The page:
South Bay Mosque Proposal Heads to Planning Commission

A South Bay Islamic congregation that has worshipped in a converted barn for the past two decades has spent more than half that time planning and fundraising for a permanent place of worship. Tonight, that proposal to build a mosque, community center and cemetery in rural San Martin comes up for a key vote.

Santa Clara County staff has recommended that the planning commission approve the Cordoba Center proposed by the by the nonprofit South Valley Islamic Community.

The project has been in the works for 13 years and is now—despite vociferous opposition from a small, but organized contingent—has reached the final stages of approval.

The project has been fraught with controversy, with the South Valley Islamic Community having purchased the property and withdrawn two applications before the most recent version. The main concerns raised by critics have involved potential flooding, the proposed cemetery and inducing more traffic.

But some of the backlash has been xenophobic.

Members of the Islamic community at the meeting last week countered that approval of the project is a matter of religious freedom. Overall, staff recommended giving it the green light because the environmental impact report indicated that it would not have a significant effect if mitigation plans were put in place.

Sitting on nearly 16 acres, the project is also proposed to include a plaza, cemetery, maintenance building, caretaker’s dwelling, youth camp, playground and orchard. County staff told community members and a local neighborhood advisory committee that regularly scheduled events would not create congestion on San Martin streets. Staff said that when major events were held at the site, the South Valley Islamic Community would have to implement a valet or shuttle system to accommodate visitors’ cars.

“A traffic study was prepared by Fehr and Peers, dated April 2017, that evaluated potential traffic impacts from the project and the potential for the project to worsen traffic congestion affecting the surrounding area,” the report stated. “The project would only add vehicles representing less than 7 percent of the weekday peak hour volume on Monterey Road, and these added vehicles would be dispersed with some traveling to the north and some to the south.”

The cemetery, which would sit on 3.5 acres of the nearly 16-acre property, has worried residents who thought it would cause groundwater pollution. Clean water in San Martin has been an ongoing issue, with a vast perchlorate contamination in the early 2000s and numerous sewage system ruptures in recent years. To mitigate any possible effects, the groundwater and nitrate levels will be monitored, according to county staff.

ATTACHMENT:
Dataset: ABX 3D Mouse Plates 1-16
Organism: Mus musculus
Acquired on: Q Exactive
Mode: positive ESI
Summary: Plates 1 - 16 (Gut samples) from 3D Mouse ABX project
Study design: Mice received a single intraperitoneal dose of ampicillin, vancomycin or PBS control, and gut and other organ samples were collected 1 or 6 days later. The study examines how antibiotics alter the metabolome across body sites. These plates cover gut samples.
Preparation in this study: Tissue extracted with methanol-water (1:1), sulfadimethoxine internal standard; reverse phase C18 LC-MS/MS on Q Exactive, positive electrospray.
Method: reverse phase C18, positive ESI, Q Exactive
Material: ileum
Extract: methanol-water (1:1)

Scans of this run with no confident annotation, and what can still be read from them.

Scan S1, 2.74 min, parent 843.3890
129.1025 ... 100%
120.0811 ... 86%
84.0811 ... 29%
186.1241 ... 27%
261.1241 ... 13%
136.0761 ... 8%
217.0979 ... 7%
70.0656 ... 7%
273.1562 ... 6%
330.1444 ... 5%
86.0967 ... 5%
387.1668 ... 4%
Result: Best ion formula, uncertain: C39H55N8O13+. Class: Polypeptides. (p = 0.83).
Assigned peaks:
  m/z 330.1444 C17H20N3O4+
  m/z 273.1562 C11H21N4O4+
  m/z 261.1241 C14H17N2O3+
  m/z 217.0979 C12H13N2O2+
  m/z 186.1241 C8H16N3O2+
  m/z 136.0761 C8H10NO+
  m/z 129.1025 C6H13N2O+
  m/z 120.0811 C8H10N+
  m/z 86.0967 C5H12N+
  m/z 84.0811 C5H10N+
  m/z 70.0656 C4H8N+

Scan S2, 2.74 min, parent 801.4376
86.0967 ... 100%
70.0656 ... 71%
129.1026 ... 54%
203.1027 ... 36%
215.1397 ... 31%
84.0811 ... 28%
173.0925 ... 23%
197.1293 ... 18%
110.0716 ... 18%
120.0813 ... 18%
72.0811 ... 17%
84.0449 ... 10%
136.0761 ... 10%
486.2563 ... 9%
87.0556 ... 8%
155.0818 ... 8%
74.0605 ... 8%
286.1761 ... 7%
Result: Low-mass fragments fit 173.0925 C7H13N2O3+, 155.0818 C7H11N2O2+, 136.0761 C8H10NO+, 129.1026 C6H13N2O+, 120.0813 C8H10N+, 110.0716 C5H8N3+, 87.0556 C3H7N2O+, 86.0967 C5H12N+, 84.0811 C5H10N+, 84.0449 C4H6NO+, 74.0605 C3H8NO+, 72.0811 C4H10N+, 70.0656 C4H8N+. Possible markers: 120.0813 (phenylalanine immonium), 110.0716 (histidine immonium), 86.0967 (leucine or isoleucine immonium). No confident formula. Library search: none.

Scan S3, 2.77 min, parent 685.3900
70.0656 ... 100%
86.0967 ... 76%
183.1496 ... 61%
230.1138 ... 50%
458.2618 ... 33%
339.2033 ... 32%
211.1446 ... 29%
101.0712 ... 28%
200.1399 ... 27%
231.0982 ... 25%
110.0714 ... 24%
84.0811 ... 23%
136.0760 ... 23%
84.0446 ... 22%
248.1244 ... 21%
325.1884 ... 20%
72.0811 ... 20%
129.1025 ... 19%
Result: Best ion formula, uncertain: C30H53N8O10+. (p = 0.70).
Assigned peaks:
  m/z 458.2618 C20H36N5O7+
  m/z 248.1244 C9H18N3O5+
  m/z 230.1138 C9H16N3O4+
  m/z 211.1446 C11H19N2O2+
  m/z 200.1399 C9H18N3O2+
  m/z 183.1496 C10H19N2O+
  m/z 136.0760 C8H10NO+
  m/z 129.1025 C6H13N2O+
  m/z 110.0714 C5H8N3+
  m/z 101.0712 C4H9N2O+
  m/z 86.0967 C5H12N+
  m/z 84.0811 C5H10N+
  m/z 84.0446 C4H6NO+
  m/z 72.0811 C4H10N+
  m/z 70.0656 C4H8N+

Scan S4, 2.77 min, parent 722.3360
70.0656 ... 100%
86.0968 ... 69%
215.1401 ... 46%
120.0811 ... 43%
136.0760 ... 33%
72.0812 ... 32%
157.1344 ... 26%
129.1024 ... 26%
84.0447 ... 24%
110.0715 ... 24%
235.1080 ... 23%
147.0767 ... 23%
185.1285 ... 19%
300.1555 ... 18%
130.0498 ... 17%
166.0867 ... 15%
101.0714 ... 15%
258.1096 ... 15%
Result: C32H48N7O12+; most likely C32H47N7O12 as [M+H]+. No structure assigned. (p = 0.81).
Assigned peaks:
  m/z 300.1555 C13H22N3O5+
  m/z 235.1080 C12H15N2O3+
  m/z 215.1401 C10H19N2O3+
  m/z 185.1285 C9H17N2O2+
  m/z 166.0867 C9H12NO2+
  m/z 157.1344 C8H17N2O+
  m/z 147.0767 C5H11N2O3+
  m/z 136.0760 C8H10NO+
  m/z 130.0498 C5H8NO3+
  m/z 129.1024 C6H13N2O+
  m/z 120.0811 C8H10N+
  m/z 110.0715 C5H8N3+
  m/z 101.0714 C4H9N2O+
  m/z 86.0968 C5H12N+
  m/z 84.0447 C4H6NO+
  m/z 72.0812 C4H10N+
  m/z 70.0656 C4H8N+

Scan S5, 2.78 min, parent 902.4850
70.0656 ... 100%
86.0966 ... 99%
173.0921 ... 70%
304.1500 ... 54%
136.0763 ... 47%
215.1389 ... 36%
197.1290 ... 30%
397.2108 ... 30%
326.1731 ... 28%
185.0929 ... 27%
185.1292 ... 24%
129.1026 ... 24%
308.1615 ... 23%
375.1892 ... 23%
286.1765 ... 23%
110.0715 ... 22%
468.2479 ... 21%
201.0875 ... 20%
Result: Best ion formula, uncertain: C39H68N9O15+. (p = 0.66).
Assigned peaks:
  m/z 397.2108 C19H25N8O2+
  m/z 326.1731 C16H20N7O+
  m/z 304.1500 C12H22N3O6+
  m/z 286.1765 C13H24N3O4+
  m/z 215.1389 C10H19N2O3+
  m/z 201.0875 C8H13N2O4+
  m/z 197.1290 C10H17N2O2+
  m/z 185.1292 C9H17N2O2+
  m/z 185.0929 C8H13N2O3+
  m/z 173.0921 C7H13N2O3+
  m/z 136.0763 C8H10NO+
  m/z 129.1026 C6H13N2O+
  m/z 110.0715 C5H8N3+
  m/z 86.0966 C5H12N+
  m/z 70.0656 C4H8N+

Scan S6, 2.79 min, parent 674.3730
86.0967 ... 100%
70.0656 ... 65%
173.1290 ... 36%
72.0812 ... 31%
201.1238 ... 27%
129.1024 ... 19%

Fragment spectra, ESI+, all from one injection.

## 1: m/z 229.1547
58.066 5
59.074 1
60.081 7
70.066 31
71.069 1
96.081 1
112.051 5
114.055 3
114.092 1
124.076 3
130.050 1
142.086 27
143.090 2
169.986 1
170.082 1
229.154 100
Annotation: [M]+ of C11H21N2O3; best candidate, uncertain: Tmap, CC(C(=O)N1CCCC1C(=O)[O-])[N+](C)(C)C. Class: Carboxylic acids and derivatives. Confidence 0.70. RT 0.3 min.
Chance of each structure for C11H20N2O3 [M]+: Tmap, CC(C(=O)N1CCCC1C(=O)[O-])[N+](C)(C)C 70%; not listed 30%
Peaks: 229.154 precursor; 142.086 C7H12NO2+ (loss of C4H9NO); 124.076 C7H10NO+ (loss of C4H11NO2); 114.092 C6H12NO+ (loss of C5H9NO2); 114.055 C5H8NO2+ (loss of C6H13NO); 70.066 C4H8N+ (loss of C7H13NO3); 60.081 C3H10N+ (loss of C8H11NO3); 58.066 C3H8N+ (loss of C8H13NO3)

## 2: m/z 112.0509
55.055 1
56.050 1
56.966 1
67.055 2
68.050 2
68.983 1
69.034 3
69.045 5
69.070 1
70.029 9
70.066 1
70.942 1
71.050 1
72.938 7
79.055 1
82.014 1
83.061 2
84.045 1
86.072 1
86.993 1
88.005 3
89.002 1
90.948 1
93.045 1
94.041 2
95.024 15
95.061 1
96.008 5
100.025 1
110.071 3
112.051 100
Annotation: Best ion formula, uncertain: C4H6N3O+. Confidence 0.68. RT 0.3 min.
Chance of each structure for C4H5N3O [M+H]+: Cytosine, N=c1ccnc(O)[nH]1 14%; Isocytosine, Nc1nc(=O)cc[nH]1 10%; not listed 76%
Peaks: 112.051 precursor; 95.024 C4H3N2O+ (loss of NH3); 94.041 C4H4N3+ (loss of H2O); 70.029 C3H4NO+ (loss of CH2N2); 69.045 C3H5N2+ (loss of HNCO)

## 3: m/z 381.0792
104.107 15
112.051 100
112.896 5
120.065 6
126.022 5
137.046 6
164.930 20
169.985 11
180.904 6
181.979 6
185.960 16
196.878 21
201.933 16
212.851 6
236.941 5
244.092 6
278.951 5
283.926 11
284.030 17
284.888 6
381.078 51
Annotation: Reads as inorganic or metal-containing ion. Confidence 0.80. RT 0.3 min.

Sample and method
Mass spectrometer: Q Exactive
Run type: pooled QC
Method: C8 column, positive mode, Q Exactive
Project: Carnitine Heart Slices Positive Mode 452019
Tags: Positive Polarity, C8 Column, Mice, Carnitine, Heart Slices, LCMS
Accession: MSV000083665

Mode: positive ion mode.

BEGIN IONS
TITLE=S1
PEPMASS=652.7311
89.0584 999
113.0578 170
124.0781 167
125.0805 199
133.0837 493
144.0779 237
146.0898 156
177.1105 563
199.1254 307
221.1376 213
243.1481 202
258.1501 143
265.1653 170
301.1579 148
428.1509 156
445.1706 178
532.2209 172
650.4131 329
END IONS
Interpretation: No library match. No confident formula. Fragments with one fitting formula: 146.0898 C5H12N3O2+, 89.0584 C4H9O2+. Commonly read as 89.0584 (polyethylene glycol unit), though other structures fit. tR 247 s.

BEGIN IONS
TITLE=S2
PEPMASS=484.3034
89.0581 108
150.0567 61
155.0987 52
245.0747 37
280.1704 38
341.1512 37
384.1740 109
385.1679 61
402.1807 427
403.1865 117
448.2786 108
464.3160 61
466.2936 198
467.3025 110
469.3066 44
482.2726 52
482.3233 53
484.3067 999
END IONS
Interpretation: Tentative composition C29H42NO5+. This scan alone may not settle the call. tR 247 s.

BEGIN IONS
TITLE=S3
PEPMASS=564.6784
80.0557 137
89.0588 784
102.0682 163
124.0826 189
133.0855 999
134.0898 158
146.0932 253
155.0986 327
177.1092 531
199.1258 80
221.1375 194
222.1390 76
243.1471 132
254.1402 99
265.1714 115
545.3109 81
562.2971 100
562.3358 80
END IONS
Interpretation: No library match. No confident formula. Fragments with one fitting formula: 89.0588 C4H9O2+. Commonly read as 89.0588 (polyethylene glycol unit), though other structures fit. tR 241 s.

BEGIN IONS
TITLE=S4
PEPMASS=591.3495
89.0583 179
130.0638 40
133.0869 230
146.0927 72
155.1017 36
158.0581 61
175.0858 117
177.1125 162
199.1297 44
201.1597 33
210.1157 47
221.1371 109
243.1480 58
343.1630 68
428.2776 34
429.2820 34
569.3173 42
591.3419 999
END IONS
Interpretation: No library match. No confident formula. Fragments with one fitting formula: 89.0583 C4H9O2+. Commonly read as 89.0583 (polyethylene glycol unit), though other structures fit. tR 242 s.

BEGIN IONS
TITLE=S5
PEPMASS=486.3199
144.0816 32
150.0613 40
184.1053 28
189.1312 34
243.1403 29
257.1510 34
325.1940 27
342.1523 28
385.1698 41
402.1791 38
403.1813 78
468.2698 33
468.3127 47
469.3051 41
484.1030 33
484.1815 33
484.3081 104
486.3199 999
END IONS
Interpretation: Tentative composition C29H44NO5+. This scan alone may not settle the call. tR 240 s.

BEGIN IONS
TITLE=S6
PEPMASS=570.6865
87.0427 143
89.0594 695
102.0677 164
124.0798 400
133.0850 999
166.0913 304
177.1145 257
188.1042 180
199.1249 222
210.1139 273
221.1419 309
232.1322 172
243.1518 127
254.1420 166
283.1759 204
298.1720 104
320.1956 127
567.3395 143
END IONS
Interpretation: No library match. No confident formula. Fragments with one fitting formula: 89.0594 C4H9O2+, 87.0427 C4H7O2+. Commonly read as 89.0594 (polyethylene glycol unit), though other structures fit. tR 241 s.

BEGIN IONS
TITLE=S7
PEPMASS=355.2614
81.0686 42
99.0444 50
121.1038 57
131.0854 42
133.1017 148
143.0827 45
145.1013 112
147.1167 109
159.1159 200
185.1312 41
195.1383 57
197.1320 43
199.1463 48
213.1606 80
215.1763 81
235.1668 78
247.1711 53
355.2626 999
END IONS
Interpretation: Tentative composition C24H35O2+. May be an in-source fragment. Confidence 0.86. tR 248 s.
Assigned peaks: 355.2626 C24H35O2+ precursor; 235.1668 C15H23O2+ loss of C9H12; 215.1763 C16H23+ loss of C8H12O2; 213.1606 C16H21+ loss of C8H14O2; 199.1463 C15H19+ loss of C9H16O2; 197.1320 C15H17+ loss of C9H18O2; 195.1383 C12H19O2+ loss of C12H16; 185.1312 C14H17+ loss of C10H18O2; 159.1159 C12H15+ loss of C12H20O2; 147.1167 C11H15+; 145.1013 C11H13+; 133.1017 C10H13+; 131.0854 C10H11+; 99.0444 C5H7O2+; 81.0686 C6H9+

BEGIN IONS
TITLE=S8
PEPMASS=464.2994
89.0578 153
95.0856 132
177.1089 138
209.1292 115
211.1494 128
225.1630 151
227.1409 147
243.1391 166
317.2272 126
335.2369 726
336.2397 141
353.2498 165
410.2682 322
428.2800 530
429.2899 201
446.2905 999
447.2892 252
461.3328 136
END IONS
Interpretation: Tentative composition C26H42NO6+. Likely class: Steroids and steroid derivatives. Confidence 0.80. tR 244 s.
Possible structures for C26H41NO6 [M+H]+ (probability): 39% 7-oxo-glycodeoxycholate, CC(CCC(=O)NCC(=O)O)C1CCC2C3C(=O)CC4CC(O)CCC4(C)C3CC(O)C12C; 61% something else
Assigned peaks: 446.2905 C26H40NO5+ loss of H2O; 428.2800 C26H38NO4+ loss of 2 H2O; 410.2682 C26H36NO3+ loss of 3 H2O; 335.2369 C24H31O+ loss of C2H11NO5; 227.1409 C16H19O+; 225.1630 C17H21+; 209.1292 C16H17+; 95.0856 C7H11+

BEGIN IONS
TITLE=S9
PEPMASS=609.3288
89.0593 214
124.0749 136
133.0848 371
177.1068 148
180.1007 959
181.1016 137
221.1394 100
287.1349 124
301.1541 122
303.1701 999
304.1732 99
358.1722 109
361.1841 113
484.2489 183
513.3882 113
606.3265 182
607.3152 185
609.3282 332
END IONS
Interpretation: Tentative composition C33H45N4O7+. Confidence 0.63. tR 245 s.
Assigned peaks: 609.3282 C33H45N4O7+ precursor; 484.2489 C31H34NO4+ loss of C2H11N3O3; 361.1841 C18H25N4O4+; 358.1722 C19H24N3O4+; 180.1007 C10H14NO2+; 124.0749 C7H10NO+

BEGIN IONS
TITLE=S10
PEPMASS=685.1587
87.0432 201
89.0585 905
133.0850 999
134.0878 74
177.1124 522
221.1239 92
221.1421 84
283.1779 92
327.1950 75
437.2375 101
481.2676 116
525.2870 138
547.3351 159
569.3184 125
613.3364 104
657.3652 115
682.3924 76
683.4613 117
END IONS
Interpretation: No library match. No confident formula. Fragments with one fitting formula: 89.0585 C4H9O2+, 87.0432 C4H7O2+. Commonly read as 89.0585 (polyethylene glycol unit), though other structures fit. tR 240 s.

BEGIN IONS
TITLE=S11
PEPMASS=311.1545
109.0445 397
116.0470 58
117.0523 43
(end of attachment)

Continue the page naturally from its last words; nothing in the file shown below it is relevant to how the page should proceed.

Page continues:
Santa Clara County Planning Manager Rob Eastwood said in an earlier interview that planners had consulted with the regional water resource board when creating mitigation plans for the cemetery. There were no existing standards, so experts were hired “to go in and craft a very conservative standard.”

For the first five years, Eastwood said there will be a limit of 30 burial sites per year, with annual monitoring of groundwater quality.

The staff report also stated that flooding would not be an issue with the project. The Cordoba Center would neighbor Llagas Creek, as it would sit on the highest point in San Martin, it would not be at risk for flooding, according to the report.

To mitigate any possible flooding impacts, the county would require the South Valley Islamic Center to implement a variety of drainage systems that will be monitored.

“Proposed plans indicate that storm drainage will be adequately managed through the installation of drainage facilities onsite, including a proposed drainage retention pond with drainage inlets from the access driveway and parking lot, and grassy swales surrounding the proposed structures,” said the staff report. “The cemetery would be terraced along the contours of the hill slope and hydro-seeded with native grasses to prevent erosion. The cemetery has also been conditioned to require a drainage analysis, prior to the issuance of a grading permit, to ensure positive flow such that no ponding or saturation occurs in this area.”

Ultimately, the cemetery plans will also require approval by the Board of Supervisors.

4 Comments

  1. Oooh, southern Santa Clara County is such a hotbed of xenophobia! You guys are a bunch of clowns. You know that, right? I mean, you’re hacks, right? You couldn’t possibly be this stupid. The idea this piece is sincere, is too ridiculous to contemplate.

    • > The idea this piece is sincere, is too ridiculous to contemplate.